Promoting mental health at upcoming hoops games

(Posted Jan. 2, 2020)

By Christine Bryant, Staff Writer

A local organization has a message for students: “Talk about it. Ask for help. You are not alone.”

To help spread that message, the National Alliance on Mental Illness (NAMI) of Clark, Greene and Madison counties is partnering with Madison County Prevention and area schools to host several activities at upcoming high school basketball games as part of a “Mental Health Awareness Rocks” initiative.

These activities will send the message to students, as well as those in attendance at the games, that it is OK to talk about mental health issues.

“The basic idea is that stigma discourages young people and people in general of seeking help,” said Kathryn Hitchcock, director of outreach and development for NAMI of Clark, Greene and Madison counties. “What we know is, like all illnesses, the sooner we receive effective help, the better the long-term outcome.”

According to NAMI, one out of every five families in the United States has a member who suffers from a serious mental illness.

“When we talk about it, we break the stigma and that allows us to seek help,” Hitchcock said. “This is true for adults, as well as young people.”

As part of the initiative, activities will take place at the Jan. 10 Jonathan Alder vs. London boys’ basketball game at London and the Jan. 17 West Jefferson vs. Madison-Plains boys’ basketball game at Madison-Plains.

“We will have resource tables at the game with good information about prevention, mental health, substance use and giveaways,” Hitchcock said.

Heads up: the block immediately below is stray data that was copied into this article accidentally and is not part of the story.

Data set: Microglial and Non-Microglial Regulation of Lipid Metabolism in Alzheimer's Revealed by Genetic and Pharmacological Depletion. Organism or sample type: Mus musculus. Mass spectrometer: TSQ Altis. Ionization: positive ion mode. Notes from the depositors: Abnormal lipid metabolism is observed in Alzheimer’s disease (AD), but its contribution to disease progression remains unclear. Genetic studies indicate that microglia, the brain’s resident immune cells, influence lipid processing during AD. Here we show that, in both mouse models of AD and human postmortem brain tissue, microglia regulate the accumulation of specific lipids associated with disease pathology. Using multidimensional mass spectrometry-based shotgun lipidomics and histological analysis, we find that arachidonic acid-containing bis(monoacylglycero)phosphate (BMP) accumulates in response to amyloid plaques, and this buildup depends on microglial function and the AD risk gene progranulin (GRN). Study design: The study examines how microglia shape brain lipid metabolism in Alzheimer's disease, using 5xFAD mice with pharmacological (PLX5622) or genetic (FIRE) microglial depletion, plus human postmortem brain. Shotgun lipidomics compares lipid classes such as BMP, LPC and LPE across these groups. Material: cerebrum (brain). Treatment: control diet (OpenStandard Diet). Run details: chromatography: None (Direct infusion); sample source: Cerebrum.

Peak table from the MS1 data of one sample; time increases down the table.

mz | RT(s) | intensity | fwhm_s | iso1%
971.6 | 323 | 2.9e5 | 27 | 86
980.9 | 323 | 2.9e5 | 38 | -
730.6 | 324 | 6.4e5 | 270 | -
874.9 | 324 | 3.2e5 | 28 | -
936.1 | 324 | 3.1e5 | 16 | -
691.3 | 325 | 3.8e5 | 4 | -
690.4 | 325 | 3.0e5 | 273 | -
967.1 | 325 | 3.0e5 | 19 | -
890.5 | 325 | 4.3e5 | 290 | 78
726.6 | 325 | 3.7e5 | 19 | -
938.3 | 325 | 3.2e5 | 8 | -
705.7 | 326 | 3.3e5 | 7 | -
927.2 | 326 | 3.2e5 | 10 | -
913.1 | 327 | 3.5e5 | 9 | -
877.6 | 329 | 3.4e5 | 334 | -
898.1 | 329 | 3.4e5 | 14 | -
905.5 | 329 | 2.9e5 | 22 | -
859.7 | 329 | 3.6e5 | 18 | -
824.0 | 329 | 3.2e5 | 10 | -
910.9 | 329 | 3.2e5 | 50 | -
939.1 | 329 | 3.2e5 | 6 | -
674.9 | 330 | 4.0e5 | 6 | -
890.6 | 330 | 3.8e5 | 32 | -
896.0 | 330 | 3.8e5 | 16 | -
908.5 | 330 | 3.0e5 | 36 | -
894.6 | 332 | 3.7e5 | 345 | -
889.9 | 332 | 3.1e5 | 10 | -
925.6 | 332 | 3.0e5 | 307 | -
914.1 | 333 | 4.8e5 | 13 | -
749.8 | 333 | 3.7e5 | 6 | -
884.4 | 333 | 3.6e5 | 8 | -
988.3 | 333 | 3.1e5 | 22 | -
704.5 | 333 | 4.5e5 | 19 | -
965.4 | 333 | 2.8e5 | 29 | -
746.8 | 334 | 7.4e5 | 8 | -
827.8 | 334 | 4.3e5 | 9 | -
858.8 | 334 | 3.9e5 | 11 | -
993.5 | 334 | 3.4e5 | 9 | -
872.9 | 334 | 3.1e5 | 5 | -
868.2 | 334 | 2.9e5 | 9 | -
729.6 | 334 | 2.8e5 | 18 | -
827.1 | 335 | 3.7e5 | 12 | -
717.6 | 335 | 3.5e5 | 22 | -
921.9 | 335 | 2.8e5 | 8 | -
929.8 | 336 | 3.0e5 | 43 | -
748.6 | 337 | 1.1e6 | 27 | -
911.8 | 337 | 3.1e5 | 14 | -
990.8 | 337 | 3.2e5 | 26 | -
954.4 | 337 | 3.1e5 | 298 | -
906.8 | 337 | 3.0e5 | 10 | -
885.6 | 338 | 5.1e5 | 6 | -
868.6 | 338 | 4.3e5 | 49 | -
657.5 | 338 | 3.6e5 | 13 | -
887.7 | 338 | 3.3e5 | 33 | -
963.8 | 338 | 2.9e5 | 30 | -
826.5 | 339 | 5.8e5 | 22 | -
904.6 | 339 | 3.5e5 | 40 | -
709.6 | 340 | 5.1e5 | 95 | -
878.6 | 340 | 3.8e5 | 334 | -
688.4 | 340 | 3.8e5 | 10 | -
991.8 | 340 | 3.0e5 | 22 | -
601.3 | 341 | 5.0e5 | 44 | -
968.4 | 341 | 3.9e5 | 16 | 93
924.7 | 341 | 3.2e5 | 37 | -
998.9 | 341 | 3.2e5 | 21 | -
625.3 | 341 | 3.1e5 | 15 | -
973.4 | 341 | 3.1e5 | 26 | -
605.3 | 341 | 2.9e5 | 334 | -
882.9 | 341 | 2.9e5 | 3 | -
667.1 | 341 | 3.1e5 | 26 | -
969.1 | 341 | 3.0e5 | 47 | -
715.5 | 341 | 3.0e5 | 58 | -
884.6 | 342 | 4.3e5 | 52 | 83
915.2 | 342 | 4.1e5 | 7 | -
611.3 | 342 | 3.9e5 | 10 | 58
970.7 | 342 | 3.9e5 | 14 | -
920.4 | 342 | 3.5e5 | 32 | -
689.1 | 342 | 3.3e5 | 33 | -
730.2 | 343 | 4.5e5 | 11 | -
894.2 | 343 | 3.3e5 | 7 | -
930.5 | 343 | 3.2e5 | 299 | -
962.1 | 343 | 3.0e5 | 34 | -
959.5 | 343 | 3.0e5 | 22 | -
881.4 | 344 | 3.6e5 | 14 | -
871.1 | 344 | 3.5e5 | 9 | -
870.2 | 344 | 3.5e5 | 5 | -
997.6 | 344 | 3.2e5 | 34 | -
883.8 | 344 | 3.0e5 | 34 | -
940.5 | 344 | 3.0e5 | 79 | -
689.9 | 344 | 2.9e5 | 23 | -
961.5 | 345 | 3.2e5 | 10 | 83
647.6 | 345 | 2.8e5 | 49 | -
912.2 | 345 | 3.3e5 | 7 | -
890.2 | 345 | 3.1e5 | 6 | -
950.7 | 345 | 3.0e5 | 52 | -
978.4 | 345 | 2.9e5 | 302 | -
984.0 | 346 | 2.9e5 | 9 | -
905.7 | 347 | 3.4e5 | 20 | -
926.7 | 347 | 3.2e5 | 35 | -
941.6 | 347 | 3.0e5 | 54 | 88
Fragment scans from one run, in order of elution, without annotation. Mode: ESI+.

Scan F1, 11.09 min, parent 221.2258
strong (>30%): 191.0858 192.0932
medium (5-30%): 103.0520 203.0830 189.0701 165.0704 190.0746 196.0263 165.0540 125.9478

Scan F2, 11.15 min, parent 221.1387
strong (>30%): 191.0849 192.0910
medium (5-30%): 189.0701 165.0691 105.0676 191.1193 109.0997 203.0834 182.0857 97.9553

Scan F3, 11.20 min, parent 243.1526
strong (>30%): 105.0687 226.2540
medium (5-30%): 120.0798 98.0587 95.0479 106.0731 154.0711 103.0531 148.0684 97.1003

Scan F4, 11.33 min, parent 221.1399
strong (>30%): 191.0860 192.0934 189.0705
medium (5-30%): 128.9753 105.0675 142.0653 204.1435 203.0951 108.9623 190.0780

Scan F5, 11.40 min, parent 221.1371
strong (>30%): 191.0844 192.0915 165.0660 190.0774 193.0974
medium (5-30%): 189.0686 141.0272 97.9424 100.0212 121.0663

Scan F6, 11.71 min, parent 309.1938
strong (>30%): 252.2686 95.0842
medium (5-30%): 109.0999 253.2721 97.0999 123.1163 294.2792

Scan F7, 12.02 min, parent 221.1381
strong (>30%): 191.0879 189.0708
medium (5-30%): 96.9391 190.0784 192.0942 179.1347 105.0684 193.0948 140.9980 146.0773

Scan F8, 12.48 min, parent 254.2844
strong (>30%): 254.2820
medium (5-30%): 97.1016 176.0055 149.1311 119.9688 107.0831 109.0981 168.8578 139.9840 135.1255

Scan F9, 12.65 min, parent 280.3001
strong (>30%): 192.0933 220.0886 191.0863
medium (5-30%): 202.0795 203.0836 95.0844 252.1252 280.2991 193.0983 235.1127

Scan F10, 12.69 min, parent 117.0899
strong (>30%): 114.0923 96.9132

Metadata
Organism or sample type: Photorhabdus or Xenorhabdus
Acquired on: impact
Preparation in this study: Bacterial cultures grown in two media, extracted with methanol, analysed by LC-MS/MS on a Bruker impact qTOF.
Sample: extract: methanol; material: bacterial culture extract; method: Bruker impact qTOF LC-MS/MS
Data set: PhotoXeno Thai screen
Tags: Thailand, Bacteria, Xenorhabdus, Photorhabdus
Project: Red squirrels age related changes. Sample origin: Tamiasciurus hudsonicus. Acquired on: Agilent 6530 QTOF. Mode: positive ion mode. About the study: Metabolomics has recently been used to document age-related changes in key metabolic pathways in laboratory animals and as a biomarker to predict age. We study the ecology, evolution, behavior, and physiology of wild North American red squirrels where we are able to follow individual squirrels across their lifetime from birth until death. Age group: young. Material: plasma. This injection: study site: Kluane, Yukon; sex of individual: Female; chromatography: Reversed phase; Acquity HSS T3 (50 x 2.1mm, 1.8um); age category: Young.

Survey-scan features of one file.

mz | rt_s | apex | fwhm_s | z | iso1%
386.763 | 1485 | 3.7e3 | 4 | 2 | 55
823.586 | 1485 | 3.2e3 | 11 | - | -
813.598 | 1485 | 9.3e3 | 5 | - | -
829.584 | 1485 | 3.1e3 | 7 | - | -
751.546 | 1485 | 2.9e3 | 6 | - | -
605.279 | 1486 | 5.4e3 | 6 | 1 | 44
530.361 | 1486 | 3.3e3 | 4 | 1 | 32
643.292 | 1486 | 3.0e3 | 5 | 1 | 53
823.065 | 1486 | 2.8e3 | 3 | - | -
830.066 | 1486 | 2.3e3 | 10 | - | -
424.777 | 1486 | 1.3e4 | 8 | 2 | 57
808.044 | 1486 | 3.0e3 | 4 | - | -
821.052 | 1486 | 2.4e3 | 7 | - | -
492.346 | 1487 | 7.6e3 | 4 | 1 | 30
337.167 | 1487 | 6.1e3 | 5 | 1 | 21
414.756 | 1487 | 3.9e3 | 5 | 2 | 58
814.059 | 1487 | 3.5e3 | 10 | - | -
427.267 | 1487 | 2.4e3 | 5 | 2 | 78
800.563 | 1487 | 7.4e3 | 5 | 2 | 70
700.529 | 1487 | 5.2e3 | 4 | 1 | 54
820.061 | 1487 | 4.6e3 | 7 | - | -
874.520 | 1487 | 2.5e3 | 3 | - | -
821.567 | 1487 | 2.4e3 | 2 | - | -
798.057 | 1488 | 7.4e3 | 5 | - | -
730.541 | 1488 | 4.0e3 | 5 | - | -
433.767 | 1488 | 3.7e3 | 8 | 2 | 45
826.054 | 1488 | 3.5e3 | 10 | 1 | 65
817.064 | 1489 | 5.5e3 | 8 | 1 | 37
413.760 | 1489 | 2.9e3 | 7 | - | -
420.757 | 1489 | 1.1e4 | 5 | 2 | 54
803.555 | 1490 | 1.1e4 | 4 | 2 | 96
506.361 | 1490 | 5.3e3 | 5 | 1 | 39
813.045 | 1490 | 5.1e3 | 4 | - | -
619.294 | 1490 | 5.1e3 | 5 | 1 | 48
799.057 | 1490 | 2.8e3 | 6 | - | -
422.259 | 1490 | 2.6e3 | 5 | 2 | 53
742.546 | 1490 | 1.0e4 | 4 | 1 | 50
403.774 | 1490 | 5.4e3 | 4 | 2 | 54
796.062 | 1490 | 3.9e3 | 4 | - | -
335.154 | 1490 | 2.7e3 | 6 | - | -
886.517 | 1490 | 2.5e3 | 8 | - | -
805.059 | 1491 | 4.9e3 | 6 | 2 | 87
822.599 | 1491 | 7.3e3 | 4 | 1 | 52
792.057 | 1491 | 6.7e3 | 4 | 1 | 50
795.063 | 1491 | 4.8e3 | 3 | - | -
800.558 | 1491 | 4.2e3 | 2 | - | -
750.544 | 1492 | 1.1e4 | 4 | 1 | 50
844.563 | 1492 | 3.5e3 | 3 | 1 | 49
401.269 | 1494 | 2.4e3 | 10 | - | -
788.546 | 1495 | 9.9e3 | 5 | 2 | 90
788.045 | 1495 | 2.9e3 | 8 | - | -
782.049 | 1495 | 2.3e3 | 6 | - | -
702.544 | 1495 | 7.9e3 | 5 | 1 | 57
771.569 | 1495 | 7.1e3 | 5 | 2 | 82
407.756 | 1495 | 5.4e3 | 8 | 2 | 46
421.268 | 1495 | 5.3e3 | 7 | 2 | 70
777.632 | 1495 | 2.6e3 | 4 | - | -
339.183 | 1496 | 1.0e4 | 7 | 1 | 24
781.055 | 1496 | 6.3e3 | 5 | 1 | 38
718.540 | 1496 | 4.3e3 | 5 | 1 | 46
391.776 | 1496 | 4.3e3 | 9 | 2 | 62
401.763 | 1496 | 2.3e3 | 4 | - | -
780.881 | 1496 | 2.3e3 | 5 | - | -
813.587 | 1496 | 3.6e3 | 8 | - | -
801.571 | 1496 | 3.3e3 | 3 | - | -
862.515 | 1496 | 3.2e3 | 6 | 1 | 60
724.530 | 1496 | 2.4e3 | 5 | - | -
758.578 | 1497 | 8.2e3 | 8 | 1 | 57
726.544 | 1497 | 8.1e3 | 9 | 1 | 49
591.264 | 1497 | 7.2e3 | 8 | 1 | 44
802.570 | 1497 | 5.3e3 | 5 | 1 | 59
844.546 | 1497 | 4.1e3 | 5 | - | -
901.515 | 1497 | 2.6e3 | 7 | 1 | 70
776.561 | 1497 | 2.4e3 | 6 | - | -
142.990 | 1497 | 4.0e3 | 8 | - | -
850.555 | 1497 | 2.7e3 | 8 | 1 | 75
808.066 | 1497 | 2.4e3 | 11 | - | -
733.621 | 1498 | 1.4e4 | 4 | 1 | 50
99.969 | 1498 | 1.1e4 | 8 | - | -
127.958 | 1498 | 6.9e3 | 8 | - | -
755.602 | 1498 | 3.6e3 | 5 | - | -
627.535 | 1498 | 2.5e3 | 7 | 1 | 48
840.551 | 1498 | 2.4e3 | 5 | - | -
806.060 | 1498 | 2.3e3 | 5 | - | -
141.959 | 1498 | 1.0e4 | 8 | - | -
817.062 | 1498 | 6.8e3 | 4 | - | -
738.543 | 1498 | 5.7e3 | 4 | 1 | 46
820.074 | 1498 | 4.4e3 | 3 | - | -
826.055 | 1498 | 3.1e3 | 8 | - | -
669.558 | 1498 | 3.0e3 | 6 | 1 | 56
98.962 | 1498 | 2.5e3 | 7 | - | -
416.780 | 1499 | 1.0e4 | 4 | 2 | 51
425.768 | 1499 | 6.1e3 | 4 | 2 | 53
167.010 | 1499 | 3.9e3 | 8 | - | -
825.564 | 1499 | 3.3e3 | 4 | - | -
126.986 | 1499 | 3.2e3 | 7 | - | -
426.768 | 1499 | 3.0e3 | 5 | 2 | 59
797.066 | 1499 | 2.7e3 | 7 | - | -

A raffle will split the proceeds between the schools for youth prevention activities, as well, she said.

“Green is the color for mental health, so cheerleaders and players will wear the special green T-shirts, and you’ll see green socks and green hair bows, too,” Hitchcock said. “Those coming to the game will receive a free raffle ticket if they are wearing green.”

All four schools are either planning activities in the week leading up to their games, such as presentations to students, or are planning pre-game activities.

Each school also has a group of teens who are spearheading youth-led prevention.

“Youth listen to other youth much more than they listen to adults in their lives,” Hitchcock said. “For instance, youth-led prevention participants can address bullying, substance use and mental health. This is an important initiative and is bearing fruit.”

Melissa Canney, student support specialist with London City Schools and co-advisor of Teen Leaders of London, says students are striving to empower young people to address pressing issues within their community.

“We want to help people understand that they can talk about their feelings, they can ask for help and they are not alone,” Canney said. “There are resources available to help all of us to prioritize our mental health.”

This year, the student group chose to promote two topics, mental health awareness and healthy relationships.

As part of their initiative, the students designed a T-shirt with a Mental Health Awareness Rocks design featured on the front.

The deadline to order the T-shirts is Jan. 2. They can be purchased on the site,

“They hope people will purchase the shirts and hoodies and wear them proudly, especially at the game as a visual statement supporting their goal to promote mental health awareness,” Canney said.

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